Following the fall in oil prices and as oil-rich Gulf countries take advantage of the falling cost of solar power to diversify their energy supplies, Rome-based utility owner Enel SpA is targeting renewables projects in Saudi Arabia and the United Arab Emirates.
“We will wait for the first tenders in Saudi Arabia,” Francesco Starace, Enel chief executive officer, said in an interview in Abu Dhabi, the biggest of the U.A.E.’s seven emirates. A renewable program has also been initiated by Dubai, the country’s second-largest emirate, and “so we will try and participate” in that, he said.
With the aim of focusing on producing and distributing greener sources of energy, under Starace, Enel is scaling back on large power stations. The company plans to cut its generating capacity for power from fossil fuels by 39 percent in the five years ending 2019 and the utility reintegrated its renewable-energy spinoff Enel Green Power last year.
Their reliance on oil is attempted to be reduced and attempts are being made to generate more power from the sun, among other sources by both Saudi Arabia, the world’s biggest oil exporter, and the U.A.E., the fourth-largest producer in OPEC.
After reaching an accord to help in the upgrading of the local power grid, with Saudi Electric Co. on Jan. 11, an agreement of similar nature was very recently made with the Dubai Electricity and Water Authority, known as DEWA, and the company. The agreement was put in writing and signed off very recently between the two entities.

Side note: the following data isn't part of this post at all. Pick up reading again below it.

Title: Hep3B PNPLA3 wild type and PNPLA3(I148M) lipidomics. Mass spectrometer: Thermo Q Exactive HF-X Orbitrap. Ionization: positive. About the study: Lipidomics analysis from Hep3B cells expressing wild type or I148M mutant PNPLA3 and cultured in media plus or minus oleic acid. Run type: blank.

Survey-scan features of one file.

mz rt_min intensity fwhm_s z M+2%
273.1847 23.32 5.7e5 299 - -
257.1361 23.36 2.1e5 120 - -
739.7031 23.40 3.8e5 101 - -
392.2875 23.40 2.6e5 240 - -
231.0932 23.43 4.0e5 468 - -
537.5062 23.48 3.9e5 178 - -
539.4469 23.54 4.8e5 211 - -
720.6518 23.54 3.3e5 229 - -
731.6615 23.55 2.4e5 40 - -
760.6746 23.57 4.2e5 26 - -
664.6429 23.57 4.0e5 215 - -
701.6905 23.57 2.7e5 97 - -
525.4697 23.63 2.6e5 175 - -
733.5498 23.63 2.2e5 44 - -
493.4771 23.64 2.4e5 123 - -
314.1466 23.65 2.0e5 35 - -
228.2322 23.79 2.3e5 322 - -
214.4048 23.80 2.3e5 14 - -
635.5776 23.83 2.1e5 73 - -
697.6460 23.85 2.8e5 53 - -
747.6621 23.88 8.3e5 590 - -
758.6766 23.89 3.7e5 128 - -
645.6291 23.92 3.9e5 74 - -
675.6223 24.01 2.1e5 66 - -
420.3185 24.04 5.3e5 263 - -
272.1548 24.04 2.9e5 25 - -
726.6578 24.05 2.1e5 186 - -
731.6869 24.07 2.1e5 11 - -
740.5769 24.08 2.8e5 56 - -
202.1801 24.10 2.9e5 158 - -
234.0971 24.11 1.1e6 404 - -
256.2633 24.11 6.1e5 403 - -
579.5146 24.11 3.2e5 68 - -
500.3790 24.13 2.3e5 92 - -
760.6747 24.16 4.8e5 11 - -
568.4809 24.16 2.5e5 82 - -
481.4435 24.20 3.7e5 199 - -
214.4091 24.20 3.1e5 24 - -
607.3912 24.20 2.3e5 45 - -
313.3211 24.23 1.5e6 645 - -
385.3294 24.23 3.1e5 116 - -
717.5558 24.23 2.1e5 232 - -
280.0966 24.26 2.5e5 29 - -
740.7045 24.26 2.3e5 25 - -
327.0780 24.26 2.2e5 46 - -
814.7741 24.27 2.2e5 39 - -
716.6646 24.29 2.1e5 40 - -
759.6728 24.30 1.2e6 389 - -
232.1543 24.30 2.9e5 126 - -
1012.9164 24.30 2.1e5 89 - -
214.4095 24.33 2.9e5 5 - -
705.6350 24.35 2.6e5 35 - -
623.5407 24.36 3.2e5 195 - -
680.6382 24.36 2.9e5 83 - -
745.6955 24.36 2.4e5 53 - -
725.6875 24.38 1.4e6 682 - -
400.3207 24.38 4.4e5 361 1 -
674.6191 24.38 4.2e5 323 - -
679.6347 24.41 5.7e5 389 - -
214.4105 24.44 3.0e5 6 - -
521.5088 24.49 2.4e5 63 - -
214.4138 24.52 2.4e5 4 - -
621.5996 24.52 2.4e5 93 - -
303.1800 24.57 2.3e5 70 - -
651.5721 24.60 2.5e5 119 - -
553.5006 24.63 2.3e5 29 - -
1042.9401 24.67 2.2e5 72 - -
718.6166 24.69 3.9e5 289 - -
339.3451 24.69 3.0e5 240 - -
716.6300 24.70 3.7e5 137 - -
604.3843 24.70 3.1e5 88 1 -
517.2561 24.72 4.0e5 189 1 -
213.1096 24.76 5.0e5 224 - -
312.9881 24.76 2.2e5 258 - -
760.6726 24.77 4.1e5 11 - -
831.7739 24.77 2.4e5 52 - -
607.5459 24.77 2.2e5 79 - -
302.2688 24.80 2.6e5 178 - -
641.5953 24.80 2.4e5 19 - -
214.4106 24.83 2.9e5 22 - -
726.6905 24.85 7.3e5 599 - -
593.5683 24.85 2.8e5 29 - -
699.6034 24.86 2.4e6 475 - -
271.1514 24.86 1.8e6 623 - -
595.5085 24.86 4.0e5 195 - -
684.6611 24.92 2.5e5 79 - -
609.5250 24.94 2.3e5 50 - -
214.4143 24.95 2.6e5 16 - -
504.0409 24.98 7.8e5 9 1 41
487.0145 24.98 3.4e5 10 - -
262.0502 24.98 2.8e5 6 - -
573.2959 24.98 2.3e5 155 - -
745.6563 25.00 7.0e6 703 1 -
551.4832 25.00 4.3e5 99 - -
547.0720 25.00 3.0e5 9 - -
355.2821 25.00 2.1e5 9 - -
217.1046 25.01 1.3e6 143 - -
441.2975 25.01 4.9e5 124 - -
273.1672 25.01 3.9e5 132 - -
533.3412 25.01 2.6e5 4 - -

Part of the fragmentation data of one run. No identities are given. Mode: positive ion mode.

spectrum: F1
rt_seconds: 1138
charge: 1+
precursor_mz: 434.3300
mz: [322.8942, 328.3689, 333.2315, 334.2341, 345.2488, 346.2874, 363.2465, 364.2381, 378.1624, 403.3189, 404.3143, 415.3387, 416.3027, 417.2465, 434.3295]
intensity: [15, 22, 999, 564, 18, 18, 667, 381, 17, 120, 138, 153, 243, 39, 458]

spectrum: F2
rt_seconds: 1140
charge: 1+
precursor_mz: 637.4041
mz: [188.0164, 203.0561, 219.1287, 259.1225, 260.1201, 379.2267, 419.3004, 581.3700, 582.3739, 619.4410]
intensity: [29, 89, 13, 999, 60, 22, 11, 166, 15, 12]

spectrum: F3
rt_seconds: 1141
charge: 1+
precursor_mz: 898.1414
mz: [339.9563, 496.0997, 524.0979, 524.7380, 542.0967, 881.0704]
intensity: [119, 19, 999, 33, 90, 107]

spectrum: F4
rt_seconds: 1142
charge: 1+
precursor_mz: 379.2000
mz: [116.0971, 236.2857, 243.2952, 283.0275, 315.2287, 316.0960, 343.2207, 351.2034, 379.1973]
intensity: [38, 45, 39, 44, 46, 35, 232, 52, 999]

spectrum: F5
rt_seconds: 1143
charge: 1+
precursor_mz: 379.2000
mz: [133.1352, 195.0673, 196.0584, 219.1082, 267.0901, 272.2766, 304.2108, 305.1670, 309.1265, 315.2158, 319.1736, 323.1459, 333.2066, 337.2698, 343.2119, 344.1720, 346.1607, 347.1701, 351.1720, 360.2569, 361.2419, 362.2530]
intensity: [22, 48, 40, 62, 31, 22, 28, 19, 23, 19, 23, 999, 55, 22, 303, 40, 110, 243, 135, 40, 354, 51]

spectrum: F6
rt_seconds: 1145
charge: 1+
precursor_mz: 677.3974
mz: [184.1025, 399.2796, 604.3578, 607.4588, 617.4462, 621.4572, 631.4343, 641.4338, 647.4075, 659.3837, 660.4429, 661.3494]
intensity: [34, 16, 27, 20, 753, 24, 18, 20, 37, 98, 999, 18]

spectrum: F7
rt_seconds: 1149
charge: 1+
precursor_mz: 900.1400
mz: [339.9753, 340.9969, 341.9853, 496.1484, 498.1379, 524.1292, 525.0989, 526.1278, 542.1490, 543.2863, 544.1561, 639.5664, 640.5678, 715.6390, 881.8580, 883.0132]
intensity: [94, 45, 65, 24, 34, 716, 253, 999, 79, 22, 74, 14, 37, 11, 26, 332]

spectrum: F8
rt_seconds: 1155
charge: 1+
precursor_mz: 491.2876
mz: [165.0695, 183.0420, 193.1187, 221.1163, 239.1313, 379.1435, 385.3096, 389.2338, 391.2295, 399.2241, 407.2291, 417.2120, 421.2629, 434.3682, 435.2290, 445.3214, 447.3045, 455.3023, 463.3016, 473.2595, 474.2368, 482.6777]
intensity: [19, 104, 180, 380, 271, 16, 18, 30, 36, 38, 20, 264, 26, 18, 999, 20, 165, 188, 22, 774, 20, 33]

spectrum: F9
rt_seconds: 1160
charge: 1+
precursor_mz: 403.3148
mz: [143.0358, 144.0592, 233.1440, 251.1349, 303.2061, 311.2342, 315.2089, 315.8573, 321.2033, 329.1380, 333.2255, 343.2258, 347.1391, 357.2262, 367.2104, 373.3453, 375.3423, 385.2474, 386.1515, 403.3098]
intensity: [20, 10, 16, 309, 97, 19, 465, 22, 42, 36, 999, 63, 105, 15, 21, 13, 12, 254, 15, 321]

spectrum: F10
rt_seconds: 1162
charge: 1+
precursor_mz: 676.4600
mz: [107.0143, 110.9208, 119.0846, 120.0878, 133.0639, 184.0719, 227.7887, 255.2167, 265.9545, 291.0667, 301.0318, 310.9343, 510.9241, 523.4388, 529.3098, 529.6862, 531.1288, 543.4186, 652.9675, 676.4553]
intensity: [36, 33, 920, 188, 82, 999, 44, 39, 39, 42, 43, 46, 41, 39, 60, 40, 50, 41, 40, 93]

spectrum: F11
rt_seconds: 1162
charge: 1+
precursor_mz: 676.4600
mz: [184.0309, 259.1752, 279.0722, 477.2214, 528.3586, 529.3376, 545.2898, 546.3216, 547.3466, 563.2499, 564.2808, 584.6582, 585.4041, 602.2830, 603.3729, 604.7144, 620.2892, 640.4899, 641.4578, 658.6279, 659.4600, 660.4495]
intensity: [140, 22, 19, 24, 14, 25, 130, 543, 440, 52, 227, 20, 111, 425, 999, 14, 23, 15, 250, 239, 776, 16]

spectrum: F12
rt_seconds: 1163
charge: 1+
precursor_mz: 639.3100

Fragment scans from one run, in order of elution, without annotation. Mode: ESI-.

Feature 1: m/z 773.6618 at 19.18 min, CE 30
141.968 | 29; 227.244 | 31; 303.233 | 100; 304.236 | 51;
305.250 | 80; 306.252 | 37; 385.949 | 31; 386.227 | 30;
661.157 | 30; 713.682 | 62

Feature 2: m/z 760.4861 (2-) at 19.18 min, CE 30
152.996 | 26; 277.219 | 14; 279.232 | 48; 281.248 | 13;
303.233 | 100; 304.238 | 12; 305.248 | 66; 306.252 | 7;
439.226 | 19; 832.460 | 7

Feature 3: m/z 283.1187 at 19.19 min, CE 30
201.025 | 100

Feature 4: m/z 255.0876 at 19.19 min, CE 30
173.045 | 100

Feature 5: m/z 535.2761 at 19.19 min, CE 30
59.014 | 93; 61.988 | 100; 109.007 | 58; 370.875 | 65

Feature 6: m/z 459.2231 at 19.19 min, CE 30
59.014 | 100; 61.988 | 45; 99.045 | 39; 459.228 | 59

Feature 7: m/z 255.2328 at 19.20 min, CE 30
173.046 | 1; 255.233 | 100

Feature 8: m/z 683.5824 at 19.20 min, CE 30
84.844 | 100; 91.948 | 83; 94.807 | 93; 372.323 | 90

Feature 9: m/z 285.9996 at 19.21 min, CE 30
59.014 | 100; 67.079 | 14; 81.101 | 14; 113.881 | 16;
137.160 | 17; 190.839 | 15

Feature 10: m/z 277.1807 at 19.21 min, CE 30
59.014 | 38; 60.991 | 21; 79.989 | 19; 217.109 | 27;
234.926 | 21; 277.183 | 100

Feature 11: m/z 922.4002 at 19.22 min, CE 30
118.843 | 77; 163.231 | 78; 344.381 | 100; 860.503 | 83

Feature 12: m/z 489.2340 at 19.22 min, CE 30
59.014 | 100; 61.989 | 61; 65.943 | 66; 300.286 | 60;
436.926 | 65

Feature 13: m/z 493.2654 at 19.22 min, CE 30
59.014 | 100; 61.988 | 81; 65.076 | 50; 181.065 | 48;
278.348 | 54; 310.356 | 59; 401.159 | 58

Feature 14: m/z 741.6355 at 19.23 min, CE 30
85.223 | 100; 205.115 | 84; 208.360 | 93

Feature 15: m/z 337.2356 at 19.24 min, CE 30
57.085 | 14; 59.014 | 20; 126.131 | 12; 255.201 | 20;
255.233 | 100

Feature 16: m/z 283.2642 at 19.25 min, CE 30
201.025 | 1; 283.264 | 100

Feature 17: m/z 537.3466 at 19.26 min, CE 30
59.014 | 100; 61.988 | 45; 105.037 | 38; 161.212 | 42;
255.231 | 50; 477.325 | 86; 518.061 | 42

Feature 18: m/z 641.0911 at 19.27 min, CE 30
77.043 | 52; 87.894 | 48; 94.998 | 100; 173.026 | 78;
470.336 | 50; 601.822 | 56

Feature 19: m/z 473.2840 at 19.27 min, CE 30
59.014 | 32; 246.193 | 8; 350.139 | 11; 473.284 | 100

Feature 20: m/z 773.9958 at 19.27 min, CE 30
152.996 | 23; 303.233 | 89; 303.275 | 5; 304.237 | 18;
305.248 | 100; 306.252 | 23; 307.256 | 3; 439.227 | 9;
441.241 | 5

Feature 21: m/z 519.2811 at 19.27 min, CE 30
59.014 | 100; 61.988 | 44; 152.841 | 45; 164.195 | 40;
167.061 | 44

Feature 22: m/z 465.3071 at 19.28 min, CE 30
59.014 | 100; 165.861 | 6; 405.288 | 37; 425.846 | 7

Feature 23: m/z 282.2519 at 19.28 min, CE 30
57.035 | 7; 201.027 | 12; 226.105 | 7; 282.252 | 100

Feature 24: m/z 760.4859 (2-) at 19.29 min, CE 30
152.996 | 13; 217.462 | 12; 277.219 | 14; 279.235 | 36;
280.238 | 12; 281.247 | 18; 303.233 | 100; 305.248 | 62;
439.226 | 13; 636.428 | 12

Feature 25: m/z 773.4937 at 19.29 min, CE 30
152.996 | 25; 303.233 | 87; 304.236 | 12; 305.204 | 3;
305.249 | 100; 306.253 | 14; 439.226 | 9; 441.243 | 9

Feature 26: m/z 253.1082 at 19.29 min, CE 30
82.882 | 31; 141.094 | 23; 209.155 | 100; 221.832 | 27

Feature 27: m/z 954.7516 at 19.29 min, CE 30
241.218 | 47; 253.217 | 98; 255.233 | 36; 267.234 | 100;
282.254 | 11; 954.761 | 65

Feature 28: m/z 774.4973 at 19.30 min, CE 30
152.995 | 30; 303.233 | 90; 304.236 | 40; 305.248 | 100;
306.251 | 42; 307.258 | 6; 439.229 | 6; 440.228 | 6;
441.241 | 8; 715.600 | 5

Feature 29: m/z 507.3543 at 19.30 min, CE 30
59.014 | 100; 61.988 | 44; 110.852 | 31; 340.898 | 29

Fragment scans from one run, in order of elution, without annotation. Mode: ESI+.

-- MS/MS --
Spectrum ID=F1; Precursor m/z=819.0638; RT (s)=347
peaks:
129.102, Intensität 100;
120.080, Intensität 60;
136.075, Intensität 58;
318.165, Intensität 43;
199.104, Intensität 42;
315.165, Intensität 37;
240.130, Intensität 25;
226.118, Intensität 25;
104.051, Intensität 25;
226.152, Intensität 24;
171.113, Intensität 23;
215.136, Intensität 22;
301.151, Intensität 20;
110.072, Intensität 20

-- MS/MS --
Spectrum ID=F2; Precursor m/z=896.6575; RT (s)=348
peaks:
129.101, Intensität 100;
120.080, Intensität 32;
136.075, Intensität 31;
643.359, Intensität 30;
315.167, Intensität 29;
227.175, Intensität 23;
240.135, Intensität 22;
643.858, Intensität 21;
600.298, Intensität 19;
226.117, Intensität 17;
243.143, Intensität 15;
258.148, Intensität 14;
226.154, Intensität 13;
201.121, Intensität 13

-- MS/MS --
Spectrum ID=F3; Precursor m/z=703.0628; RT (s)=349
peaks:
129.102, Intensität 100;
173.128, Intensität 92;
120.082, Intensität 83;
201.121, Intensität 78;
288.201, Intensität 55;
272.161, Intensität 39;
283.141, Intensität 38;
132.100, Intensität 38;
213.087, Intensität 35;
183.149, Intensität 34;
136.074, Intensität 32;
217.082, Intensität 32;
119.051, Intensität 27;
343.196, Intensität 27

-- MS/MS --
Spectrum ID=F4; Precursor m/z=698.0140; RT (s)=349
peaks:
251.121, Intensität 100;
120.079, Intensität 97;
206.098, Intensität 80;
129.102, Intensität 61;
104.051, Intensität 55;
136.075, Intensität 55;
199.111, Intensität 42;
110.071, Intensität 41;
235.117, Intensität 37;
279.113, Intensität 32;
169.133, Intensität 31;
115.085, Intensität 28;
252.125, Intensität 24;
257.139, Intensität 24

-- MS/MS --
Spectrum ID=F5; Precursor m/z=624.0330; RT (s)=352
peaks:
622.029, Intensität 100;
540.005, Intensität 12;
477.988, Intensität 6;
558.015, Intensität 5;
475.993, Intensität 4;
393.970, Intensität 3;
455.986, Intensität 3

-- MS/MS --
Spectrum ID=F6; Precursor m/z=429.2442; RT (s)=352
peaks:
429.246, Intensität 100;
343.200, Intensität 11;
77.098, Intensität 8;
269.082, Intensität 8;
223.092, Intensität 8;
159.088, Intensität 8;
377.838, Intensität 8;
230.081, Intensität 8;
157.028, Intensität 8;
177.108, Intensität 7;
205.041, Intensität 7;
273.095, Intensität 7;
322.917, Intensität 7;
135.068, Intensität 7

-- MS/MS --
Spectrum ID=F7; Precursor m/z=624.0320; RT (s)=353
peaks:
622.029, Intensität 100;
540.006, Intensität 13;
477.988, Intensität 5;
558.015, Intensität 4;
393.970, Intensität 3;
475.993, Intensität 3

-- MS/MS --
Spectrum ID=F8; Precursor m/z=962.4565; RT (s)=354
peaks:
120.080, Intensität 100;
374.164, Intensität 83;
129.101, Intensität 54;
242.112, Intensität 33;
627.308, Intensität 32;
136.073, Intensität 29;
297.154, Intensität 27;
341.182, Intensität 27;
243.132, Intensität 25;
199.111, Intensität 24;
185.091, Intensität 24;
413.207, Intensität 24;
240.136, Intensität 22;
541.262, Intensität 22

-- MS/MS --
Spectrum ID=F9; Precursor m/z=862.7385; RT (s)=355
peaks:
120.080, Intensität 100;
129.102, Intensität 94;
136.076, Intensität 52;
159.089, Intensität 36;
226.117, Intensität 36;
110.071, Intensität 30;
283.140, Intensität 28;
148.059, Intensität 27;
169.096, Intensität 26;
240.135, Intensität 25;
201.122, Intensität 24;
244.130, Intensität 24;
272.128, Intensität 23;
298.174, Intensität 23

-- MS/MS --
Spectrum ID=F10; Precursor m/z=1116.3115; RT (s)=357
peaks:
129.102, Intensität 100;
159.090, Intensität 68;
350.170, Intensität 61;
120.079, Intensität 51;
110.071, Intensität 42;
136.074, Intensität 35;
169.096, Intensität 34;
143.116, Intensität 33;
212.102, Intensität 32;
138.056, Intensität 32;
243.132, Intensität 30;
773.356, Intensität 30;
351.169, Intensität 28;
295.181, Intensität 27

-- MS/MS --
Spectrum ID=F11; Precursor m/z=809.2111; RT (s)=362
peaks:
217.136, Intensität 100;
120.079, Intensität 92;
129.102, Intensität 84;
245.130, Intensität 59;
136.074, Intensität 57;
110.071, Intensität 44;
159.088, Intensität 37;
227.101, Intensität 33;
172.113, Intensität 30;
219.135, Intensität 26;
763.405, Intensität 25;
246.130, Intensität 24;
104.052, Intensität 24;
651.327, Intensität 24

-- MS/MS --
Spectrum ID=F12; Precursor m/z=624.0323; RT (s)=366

Energy Minister of Saudi Arabia, Khalid Al-Falih, said last month, that within the next five years, the kingdom aims to generate 10 gigawatts from solar, wind and other forms of renewable energy. And by the year 2050, attempts are being made to reach a figure of at least 75 percent of its power from renewable by DEWA and for this purpose, it is aggressively seeking to set up renewable sources of power.
Starace said that the countries of Saudi Arabia and the U.A.E., as well as Oman, have “stability that is perceived as better than the North African area,” and added that these countries and oil producers also save natural potential with their plentiful sunshine. “They are less risky, and therefore, I see no problem with looking at these countries as a great investment.”
He said that even as the profit margins of generating companies may narrow in the low-price environment, cheaper production costs are creating new growth opportunities for solar power in the region. To produce what could be the world’s cheapest power generated from the sun, bidding to build an 800-megawatt solar plant in Dubai was won in June by a group led by Masdar, Abu Dhabi’s renewable energy company.
According to a report that month by the Abu Dhabi-based International Renewable Energy Agency, there can be a reduction of as much as 59 percent by 2025 in the average cost of electricity from a photovoltaic system.
Starace said that the downward trend in solar costs isn’t finished, Starace said. “It will continue to go down.”
(Adapted from Bloomberg)